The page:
Compromise 3rd party infrastructure to support delivery

Instead of buying, leasing, or renting infrastructure an adversary may compromise infrastructure and use it for some or all of the attack cycle. [1] [2]

ID: T1312
Sub-techniques:  No sub-techniques
Tactic: Adversary Opsec
Version: 1.0
Created: 14 December 2017
Last Modified: 17 October 2018

Similar Techniques by Tactic

Tactic Technique
Establish & Maintain Infrastructure Compromise 3rd party infrastructure to support delivery

Procedure Examples

Name Description

APT1 compromised a vast set of 3rd party victim hop points as part of their network infrastructure. For example, APT1 hijacked FQDNs associated with legitimate websites hosted by hop points. Mandiant considers them to be "hijacked" since they were originally registered for a legitimate reason but were used by APT1 for malicious purposes.[3]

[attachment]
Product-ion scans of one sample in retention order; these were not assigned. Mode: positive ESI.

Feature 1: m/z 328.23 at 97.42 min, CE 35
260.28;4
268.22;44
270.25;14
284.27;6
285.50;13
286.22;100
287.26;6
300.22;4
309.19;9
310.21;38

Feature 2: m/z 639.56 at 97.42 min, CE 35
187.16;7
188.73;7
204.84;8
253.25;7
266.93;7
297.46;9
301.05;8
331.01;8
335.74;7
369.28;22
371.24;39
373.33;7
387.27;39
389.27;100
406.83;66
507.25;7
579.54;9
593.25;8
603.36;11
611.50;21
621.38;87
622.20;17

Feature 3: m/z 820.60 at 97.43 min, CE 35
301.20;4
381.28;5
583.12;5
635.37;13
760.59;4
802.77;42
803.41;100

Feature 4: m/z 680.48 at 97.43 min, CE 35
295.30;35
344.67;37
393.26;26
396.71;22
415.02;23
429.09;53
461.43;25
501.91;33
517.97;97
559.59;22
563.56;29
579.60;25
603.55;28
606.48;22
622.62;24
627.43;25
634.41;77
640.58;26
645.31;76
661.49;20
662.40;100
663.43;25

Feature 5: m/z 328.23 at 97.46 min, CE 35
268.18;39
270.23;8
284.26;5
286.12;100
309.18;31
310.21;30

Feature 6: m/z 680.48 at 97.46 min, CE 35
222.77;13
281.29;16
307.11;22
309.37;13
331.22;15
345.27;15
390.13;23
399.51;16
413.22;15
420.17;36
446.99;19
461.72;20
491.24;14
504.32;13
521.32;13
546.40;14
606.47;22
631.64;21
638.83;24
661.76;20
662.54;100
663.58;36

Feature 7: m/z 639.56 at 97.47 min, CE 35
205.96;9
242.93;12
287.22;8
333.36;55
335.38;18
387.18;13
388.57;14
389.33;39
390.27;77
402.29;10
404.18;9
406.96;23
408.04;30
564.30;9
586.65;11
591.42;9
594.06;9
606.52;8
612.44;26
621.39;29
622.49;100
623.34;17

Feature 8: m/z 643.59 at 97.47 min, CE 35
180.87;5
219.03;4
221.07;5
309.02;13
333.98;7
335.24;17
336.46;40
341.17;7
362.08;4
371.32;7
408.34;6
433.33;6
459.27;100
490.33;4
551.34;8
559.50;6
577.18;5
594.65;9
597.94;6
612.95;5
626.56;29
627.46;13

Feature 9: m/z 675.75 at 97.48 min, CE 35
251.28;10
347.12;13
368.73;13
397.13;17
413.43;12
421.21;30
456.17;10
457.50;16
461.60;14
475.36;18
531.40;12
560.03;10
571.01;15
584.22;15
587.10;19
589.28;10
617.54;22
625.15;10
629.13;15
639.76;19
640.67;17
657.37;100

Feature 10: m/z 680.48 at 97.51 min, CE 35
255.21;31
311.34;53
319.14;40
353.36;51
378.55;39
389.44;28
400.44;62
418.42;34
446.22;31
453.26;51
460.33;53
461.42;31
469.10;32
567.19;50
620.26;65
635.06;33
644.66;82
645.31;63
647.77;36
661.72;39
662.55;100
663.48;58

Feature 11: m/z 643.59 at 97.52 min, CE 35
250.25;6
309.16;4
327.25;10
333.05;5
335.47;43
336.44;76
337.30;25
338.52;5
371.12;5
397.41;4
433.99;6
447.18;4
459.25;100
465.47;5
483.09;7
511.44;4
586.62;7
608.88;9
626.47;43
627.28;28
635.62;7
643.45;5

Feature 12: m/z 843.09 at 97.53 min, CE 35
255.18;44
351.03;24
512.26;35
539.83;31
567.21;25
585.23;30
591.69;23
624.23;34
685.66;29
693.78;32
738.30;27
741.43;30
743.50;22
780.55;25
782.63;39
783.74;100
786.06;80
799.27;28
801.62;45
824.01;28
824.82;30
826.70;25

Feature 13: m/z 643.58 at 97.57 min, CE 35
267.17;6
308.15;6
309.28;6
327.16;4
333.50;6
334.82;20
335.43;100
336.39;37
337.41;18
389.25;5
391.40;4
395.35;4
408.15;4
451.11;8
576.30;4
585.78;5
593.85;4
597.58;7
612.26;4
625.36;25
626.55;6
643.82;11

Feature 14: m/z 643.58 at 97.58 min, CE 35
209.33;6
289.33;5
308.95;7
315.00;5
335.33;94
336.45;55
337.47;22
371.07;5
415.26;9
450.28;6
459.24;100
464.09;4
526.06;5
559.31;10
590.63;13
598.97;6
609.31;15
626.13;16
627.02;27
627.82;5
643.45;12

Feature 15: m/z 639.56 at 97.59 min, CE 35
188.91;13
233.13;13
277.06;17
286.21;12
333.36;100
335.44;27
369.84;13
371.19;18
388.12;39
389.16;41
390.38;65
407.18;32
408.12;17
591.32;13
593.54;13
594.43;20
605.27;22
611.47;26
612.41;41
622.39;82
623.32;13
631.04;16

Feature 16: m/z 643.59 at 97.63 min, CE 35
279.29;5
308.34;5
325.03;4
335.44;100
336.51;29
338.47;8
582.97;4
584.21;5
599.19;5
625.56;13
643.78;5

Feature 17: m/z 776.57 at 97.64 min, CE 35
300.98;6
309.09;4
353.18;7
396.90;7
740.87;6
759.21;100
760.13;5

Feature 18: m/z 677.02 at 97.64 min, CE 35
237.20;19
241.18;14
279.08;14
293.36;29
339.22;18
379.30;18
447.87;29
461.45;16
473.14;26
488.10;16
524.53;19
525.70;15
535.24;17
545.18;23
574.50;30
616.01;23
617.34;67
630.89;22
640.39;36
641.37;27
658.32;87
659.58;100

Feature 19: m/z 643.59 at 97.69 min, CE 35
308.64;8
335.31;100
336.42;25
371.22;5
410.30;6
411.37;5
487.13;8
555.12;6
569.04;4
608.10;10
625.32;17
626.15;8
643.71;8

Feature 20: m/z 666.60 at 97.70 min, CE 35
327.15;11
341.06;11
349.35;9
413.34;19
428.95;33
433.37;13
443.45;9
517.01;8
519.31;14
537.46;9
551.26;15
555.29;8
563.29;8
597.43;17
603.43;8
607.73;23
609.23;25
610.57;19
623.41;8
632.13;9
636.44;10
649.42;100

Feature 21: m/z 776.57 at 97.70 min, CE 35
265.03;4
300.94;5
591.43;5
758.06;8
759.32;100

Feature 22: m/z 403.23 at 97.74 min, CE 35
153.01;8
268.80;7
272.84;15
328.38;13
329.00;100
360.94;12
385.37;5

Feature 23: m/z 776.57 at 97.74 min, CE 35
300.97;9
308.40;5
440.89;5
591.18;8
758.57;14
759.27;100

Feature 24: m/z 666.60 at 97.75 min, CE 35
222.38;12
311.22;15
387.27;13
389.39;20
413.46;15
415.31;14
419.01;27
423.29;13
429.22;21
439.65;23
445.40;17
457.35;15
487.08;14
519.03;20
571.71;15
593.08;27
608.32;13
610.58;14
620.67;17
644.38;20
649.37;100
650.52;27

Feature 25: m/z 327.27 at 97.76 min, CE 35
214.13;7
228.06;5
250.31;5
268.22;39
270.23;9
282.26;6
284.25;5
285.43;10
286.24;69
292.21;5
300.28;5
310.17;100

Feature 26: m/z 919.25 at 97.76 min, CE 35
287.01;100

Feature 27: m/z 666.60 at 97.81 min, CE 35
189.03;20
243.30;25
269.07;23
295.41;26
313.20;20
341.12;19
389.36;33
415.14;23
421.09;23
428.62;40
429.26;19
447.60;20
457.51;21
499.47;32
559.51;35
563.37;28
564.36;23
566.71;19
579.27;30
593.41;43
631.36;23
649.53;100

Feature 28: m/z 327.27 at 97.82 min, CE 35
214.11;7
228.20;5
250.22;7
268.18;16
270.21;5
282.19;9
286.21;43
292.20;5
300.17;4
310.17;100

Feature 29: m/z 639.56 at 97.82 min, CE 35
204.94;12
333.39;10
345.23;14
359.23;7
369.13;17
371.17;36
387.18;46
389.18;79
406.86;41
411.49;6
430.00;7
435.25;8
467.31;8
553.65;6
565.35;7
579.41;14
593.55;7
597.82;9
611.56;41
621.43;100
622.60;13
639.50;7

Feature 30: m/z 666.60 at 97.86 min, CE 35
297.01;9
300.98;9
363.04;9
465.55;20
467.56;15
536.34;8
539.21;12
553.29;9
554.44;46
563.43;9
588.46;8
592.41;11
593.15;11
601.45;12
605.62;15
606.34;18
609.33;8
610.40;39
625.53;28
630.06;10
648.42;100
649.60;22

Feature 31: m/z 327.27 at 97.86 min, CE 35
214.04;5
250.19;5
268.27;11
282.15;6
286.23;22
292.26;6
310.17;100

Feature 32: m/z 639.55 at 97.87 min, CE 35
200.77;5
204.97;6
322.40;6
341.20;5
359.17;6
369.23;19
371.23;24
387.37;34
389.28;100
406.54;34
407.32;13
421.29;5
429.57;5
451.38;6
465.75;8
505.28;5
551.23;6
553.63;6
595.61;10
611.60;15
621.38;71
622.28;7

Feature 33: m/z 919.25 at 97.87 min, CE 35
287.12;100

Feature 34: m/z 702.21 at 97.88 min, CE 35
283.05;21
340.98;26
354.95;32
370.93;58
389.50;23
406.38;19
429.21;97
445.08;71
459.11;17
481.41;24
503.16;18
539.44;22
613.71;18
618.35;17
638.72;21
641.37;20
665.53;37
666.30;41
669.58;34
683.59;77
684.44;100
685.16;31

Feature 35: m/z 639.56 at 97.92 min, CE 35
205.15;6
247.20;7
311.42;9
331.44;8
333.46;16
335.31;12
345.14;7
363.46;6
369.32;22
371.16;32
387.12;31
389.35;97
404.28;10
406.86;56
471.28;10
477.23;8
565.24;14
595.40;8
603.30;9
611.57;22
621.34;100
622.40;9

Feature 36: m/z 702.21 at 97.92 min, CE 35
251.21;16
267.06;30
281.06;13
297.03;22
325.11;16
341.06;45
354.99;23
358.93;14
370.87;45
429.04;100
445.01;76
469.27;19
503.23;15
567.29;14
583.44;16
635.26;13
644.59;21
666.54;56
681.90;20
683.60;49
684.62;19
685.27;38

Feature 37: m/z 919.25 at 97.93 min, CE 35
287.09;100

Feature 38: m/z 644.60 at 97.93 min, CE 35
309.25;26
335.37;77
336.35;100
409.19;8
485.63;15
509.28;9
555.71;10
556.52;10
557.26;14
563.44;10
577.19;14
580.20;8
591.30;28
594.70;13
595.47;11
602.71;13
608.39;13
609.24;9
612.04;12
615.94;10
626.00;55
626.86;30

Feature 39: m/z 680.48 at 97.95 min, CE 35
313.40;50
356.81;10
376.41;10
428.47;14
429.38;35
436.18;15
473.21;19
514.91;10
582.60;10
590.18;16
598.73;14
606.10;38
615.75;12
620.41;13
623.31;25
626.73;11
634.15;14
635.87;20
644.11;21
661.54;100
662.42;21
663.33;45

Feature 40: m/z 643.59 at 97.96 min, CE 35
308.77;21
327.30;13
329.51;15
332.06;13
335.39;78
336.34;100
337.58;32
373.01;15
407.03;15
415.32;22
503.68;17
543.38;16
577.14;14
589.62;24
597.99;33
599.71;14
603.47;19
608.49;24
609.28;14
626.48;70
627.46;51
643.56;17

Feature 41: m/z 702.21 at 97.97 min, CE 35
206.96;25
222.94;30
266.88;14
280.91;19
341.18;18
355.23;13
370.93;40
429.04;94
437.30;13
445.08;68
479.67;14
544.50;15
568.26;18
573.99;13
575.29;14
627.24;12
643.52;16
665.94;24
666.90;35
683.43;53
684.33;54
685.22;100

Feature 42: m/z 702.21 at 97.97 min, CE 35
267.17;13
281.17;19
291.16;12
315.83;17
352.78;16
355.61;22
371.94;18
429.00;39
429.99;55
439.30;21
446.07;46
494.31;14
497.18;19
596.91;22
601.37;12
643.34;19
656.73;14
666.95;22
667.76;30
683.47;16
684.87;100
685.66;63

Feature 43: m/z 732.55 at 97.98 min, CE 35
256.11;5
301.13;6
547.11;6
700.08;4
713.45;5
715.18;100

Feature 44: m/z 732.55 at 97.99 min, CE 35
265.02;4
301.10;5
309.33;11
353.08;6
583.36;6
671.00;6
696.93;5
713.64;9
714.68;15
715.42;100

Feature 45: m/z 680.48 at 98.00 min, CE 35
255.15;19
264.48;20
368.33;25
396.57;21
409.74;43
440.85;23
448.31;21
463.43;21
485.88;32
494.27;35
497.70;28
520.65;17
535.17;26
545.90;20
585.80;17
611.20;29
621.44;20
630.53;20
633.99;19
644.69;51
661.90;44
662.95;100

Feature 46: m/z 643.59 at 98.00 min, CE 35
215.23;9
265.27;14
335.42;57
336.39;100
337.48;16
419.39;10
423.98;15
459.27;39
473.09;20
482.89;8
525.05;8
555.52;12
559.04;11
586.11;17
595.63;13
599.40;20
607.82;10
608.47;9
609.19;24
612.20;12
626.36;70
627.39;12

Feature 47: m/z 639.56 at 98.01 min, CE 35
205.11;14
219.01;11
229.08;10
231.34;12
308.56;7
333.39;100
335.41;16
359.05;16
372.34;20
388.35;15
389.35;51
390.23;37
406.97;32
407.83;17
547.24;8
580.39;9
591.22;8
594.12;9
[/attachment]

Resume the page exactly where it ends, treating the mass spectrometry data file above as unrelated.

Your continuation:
Detectable by Common Defenses (Yes/No/Partial): No

Explanation: Defender will not have visibility on 3rd party sites unless target is successfully enticed to visit one.

Difficulty for the Adversary

Easy for the Adversary (Yes/No): Yes

Explanation: Commonly used technique currently (e.g., [ WordPress] sites) as precursor activity to launching attack against intended target (e.g., acquiring botnet or layers of proxies for reducing attribution possibilities).


  1. Pierluigi Paganini. (2014, February 15). FireEye discovered a new watering hole attack based on 0-day exploit. Retrieved March 1, 2017.
  2. Darien Kindlund, Xiaobo Chen, Mike Scott, Ned Moran, Dan Caselden. (2014, February 13). Operation SnowMan: DeputyDog Actor Compromises US Veterans of Foreign Wars Website. Retrieved March 28, 2017.